Older workers are undervaluedPosted by Olderiswiser Editorial
Do you feel undervalued in the workplace? Here are some tips to highlight why you are an asset to the business.
There are more job vacancies than emerging millennials to fill them, but older workers are still not being highly valued as an integral part of the workforce, according to MD of Micklewright Careers, James Micklewright.
The Department of Work and Pensions state that there are 13.5 million job vacancies to be filled in the next ten years, but only seven million young people will leave school and college in that time. Taking this into account, it is self-evident that the older workforce is needed, but Micklewright argues employers are still blindly not recognising the value of the over 50s.
“Older employees are still being pressured to step off the career ladder to make way for younger blood, ignoring years of commercial and personal experience which brings real value to a business. Clients often find it harder to find roles because of a misconception they are out of touch, don’t have the stamina, flexibility and particularly IT skills needed in the modern workplace. They are often perceived as being over-qualified or expensive too. This is a total misconception and candidates should be judged on performance not age. It’s time for change as business needs older workers.”
Statistics from the Department of Work and Pensions show that already over 50s form 27 per cent of the current workforce. By 2020 it will be a third. 50 per cent of workers over the age of 55 are looking to work beyond the state pension age.
“The over 50s into their late 70s need to work on a personal level because they are living longer and if they are not allowed to work there will be serious financial implications nationally.
“Employers need to understand the advantages and make the most of a multi-generational workforce by actively embracing it and maximising the skills and productive contribution of all their workers. McDonalds for example reported that they see a 20% higher performance in their outlets with a multi-generational work force*.”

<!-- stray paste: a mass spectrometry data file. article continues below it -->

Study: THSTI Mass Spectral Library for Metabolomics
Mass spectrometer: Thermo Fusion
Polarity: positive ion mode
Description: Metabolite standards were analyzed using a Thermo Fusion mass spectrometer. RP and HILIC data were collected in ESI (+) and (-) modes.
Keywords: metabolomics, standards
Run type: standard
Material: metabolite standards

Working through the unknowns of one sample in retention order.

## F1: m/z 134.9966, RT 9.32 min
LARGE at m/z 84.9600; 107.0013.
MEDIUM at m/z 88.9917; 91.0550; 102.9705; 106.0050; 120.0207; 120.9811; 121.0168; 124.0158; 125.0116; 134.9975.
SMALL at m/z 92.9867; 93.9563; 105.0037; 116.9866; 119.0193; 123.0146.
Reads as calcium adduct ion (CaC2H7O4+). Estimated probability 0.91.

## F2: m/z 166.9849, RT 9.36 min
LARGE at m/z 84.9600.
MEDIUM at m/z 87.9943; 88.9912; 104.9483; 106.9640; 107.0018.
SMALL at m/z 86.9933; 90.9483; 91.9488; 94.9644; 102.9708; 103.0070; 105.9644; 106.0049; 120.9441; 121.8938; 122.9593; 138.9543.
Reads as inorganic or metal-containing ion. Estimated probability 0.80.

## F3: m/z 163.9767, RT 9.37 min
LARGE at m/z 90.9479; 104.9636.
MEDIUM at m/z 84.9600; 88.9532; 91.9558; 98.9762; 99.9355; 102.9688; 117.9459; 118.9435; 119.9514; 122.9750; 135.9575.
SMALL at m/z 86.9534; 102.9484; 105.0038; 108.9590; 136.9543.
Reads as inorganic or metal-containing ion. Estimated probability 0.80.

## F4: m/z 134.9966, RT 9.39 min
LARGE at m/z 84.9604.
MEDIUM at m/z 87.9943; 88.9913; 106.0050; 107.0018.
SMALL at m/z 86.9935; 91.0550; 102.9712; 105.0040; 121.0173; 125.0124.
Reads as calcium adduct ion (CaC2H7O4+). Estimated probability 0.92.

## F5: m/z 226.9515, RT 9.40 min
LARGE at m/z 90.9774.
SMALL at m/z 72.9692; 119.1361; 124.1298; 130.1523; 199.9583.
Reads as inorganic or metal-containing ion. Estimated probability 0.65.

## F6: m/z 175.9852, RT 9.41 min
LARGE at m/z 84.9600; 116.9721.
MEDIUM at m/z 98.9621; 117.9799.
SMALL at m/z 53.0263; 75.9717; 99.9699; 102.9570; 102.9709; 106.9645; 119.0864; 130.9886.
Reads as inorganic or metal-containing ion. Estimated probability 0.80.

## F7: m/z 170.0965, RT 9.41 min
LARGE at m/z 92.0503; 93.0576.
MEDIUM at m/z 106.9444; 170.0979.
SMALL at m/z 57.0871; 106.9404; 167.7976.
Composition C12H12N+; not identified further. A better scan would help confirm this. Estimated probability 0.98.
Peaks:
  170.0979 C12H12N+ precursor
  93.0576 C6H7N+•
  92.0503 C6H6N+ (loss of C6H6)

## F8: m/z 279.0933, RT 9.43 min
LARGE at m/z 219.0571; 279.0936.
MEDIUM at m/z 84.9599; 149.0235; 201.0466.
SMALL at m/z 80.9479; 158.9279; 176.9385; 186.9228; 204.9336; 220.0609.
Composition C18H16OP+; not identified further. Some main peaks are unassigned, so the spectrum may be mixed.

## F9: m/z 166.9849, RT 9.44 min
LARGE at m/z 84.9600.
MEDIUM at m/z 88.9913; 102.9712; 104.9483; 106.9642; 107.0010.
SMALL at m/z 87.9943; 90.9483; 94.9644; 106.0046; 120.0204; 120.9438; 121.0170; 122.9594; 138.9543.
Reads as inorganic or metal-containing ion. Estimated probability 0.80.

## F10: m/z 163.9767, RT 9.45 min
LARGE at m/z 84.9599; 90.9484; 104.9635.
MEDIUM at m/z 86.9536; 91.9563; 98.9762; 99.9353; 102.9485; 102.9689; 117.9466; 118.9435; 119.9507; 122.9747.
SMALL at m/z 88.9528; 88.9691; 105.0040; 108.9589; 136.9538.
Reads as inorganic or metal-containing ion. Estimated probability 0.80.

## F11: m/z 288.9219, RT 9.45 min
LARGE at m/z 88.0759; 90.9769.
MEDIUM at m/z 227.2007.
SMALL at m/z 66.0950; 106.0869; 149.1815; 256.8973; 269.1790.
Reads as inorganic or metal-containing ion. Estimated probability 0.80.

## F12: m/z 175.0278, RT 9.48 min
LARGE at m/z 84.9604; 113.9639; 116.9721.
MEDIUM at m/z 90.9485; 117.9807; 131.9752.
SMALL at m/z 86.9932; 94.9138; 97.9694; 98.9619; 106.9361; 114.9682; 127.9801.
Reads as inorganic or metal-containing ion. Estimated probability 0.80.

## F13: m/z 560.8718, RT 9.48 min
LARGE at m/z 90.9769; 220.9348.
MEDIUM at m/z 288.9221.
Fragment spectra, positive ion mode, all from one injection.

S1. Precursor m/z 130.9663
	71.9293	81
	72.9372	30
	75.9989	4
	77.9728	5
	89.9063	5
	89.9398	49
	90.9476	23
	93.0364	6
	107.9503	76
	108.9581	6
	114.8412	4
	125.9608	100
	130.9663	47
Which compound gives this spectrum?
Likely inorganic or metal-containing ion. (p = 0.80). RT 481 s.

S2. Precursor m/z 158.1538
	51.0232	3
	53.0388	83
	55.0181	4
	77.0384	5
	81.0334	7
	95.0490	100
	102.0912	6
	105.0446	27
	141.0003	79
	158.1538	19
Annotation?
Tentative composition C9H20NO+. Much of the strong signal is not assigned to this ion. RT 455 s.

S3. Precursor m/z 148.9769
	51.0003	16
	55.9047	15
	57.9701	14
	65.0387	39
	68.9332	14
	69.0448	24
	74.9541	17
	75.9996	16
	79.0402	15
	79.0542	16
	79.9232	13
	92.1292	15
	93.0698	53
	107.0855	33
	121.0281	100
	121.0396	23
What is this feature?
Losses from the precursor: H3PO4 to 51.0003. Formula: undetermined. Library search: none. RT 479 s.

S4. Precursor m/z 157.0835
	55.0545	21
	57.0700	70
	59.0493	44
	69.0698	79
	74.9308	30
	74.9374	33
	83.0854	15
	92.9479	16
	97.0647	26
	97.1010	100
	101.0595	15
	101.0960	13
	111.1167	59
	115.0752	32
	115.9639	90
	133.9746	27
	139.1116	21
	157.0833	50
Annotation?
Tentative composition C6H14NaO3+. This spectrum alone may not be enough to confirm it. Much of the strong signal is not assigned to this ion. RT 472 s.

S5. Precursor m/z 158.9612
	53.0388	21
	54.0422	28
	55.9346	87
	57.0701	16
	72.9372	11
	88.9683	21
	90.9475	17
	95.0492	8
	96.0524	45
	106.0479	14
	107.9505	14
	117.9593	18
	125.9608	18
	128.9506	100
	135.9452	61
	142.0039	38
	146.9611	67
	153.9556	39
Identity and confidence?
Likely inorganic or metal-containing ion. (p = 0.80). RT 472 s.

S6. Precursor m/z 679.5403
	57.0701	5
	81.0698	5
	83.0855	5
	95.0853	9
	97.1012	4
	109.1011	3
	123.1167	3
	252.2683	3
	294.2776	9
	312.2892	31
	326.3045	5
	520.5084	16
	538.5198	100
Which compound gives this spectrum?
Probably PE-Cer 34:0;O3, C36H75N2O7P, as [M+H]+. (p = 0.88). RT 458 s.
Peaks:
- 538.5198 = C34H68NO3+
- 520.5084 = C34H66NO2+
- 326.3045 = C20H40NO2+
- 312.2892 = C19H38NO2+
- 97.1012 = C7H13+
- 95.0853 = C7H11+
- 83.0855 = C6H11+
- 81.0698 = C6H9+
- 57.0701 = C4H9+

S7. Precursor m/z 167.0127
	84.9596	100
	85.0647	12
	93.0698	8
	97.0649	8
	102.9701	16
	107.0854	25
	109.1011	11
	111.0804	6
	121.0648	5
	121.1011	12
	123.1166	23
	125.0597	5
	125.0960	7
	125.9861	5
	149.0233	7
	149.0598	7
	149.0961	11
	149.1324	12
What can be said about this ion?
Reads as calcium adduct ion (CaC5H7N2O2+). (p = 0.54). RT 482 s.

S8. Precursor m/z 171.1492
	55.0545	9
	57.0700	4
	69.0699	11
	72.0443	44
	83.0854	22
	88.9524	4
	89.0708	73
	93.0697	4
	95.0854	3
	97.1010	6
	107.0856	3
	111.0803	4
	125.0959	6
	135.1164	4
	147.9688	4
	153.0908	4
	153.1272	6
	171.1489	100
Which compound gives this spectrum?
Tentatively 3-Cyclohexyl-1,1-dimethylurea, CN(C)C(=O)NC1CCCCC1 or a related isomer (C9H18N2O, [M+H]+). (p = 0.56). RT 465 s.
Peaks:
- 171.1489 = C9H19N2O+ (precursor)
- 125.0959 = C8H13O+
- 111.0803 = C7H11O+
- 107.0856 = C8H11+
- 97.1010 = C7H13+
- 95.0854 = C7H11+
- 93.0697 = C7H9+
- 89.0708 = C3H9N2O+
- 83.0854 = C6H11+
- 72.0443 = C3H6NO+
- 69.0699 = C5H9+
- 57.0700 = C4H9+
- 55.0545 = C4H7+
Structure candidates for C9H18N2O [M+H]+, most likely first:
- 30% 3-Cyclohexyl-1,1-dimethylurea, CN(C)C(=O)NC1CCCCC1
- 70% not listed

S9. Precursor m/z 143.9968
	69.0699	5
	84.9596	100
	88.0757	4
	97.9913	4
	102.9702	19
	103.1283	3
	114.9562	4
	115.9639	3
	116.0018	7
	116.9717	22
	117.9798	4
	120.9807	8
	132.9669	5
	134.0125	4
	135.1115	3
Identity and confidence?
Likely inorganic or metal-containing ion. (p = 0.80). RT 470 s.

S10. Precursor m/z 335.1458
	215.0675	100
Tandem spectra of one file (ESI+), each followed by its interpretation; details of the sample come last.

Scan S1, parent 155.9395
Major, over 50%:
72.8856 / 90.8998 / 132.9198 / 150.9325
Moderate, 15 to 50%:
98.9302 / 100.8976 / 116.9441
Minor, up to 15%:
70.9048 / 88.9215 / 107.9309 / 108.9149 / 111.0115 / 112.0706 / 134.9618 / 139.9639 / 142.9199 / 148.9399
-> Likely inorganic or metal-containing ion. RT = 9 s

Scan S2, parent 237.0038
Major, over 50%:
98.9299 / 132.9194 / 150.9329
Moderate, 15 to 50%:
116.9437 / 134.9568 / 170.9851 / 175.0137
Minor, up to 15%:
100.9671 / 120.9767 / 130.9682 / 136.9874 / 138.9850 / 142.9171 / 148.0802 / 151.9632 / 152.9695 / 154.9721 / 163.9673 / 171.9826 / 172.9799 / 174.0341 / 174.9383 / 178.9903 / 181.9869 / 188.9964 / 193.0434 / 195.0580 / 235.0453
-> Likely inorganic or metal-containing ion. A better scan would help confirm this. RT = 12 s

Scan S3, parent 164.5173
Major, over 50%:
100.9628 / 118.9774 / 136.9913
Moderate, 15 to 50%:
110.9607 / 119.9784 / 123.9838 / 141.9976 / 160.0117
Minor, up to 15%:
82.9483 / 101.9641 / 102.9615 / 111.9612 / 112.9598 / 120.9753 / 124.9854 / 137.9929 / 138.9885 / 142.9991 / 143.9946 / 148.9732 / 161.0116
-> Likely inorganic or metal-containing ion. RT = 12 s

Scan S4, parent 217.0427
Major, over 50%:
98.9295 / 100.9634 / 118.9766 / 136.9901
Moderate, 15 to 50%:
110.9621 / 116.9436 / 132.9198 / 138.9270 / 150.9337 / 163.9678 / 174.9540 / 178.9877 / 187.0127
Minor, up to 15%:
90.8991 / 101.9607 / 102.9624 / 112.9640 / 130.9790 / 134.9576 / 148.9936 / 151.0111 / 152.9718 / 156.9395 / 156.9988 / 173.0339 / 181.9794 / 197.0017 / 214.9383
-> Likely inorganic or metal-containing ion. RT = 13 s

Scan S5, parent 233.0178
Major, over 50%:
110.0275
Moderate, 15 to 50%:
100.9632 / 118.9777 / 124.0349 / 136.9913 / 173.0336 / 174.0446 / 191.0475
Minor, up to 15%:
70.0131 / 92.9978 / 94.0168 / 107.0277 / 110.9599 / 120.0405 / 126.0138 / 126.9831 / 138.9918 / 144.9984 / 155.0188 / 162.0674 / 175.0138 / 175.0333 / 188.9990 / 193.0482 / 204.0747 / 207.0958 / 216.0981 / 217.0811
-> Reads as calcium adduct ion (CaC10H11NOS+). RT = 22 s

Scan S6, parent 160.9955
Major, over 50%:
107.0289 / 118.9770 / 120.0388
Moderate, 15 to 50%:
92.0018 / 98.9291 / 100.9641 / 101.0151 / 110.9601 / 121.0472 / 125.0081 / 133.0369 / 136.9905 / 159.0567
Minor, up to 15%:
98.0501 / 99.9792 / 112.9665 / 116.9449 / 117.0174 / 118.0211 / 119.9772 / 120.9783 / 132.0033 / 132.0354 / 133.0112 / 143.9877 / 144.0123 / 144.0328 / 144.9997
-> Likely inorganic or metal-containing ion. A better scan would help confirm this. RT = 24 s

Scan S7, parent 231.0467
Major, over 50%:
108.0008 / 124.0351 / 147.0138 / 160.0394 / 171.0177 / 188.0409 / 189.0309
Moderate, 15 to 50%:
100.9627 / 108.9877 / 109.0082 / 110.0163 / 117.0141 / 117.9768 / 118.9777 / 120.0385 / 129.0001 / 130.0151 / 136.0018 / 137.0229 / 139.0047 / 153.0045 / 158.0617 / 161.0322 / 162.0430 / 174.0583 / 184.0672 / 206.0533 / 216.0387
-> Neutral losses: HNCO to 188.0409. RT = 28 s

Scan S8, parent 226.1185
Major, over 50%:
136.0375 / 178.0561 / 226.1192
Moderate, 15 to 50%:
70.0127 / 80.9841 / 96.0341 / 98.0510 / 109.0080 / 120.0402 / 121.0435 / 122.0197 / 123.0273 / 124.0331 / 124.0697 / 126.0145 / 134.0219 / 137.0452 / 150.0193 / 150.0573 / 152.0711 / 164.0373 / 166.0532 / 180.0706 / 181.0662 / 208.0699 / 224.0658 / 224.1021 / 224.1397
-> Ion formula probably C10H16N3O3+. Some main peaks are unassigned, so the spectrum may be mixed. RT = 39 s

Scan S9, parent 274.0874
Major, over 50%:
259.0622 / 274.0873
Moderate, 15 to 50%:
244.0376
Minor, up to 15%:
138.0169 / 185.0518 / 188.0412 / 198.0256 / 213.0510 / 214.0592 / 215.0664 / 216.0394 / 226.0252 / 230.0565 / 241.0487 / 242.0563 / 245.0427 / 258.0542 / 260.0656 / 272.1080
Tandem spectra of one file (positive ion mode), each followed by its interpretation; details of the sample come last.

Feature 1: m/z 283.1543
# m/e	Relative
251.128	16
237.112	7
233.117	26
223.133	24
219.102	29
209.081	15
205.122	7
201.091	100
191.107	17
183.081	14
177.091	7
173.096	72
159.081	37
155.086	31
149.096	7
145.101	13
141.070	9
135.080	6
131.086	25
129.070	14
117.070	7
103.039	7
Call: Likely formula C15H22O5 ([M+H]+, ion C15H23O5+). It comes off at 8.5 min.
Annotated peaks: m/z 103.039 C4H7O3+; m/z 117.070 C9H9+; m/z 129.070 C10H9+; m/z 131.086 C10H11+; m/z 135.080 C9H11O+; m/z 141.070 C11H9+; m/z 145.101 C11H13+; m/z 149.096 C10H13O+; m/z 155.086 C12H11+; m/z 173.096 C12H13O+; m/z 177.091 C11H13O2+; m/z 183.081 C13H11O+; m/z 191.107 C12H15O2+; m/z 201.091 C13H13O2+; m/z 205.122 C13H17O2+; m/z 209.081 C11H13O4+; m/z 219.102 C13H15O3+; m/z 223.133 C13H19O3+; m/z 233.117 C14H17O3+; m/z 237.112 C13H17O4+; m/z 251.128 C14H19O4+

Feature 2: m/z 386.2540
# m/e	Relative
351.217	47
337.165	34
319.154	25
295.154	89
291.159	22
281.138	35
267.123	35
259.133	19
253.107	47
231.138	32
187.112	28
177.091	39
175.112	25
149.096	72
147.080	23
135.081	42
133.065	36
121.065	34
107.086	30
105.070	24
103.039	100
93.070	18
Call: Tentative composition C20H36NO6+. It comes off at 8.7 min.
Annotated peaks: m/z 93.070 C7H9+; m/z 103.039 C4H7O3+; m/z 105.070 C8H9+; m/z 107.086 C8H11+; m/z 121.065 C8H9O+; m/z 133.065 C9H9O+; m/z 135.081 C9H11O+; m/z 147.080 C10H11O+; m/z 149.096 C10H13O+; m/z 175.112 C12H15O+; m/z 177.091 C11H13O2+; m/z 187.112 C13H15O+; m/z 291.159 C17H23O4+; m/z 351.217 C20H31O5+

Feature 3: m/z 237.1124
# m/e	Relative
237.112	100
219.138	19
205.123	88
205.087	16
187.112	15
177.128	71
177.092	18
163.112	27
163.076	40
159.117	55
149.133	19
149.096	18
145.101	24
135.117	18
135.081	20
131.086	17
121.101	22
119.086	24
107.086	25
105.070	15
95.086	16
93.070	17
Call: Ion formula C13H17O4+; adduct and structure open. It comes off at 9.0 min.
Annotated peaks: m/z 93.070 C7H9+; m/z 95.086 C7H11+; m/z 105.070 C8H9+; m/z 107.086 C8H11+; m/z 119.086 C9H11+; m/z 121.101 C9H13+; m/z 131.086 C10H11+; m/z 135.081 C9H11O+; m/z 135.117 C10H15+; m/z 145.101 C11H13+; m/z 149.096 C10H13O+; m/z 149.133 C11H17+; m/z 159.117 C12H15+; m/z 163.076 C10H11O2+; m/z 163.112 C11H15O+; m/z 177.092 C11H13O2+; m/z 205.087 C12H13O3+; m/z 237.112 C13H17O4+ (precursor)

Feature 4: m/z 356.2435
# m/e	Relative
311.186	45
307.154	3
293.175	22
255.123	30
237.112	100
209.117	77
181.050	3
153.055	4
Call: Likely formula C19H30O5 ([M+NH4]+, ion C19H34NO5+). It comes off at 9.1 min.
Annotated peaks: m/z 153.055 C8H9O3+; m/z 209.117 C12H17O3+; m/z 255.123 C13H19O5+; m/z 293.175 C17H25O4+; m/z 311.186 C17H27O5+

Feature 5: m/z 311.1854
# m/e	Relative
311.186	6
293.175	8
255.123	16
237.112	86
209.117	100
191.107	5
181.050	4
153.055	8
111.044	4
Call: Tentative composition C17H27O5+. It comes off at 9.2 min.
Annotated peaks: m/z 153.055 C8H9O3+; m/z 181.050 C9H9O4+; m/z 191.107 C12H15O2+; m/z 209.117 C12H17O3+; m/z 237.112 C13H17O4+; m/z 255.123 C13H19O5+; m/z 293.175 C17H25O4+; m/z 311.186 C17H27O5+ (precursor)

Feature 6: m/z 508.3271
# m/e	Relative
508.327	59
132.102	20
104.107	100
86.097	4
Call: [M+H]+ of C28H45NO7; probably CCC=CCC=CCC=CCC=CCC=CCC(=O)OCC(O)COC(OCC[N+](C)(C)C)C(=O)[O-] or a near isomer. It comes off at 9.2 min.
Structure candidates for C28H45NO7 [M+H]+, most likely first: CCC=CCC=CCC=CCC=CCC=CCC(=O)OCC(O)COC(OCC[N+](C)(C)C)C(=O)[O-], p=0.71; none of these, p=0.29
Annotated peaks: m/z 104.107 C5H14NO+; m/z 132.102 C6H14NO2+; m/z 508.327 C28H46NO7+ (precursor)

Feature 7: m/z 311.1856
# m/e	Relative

3 things businesses should be doing to support an ageing workforce
- Set up training days where employees of all ages and experience can share their skills with each other. Identify where the training holes are and fill them.
- A multigenerational team tends to be a productive team. Mix things up wherever possible and utilise skills regardless of age.
- Fight prejudices that older workers are tired, expensive, lacking technology skills and inflexible. Leaders should set good company protocol and lead by example.
3 things an older employee can do to help themselves be valuable at work
- Stay up to date by networking. Older employees will have years of contacts - maintain your existing relationships and create new ones. You have a real advantage here.
- Take control of your own career goals. Regardless of your age don’t stay in an unhappy job. Alternatively ask for training opportunities and try and add new strings to your bow.
- Emphasise your loyalty – Older workers tend to stay in a job for much longer than their younger counterparts. Highlight that you appreciate the opportunity to be trained in something new and point out that you will be there long enough for that training to be useful to the company.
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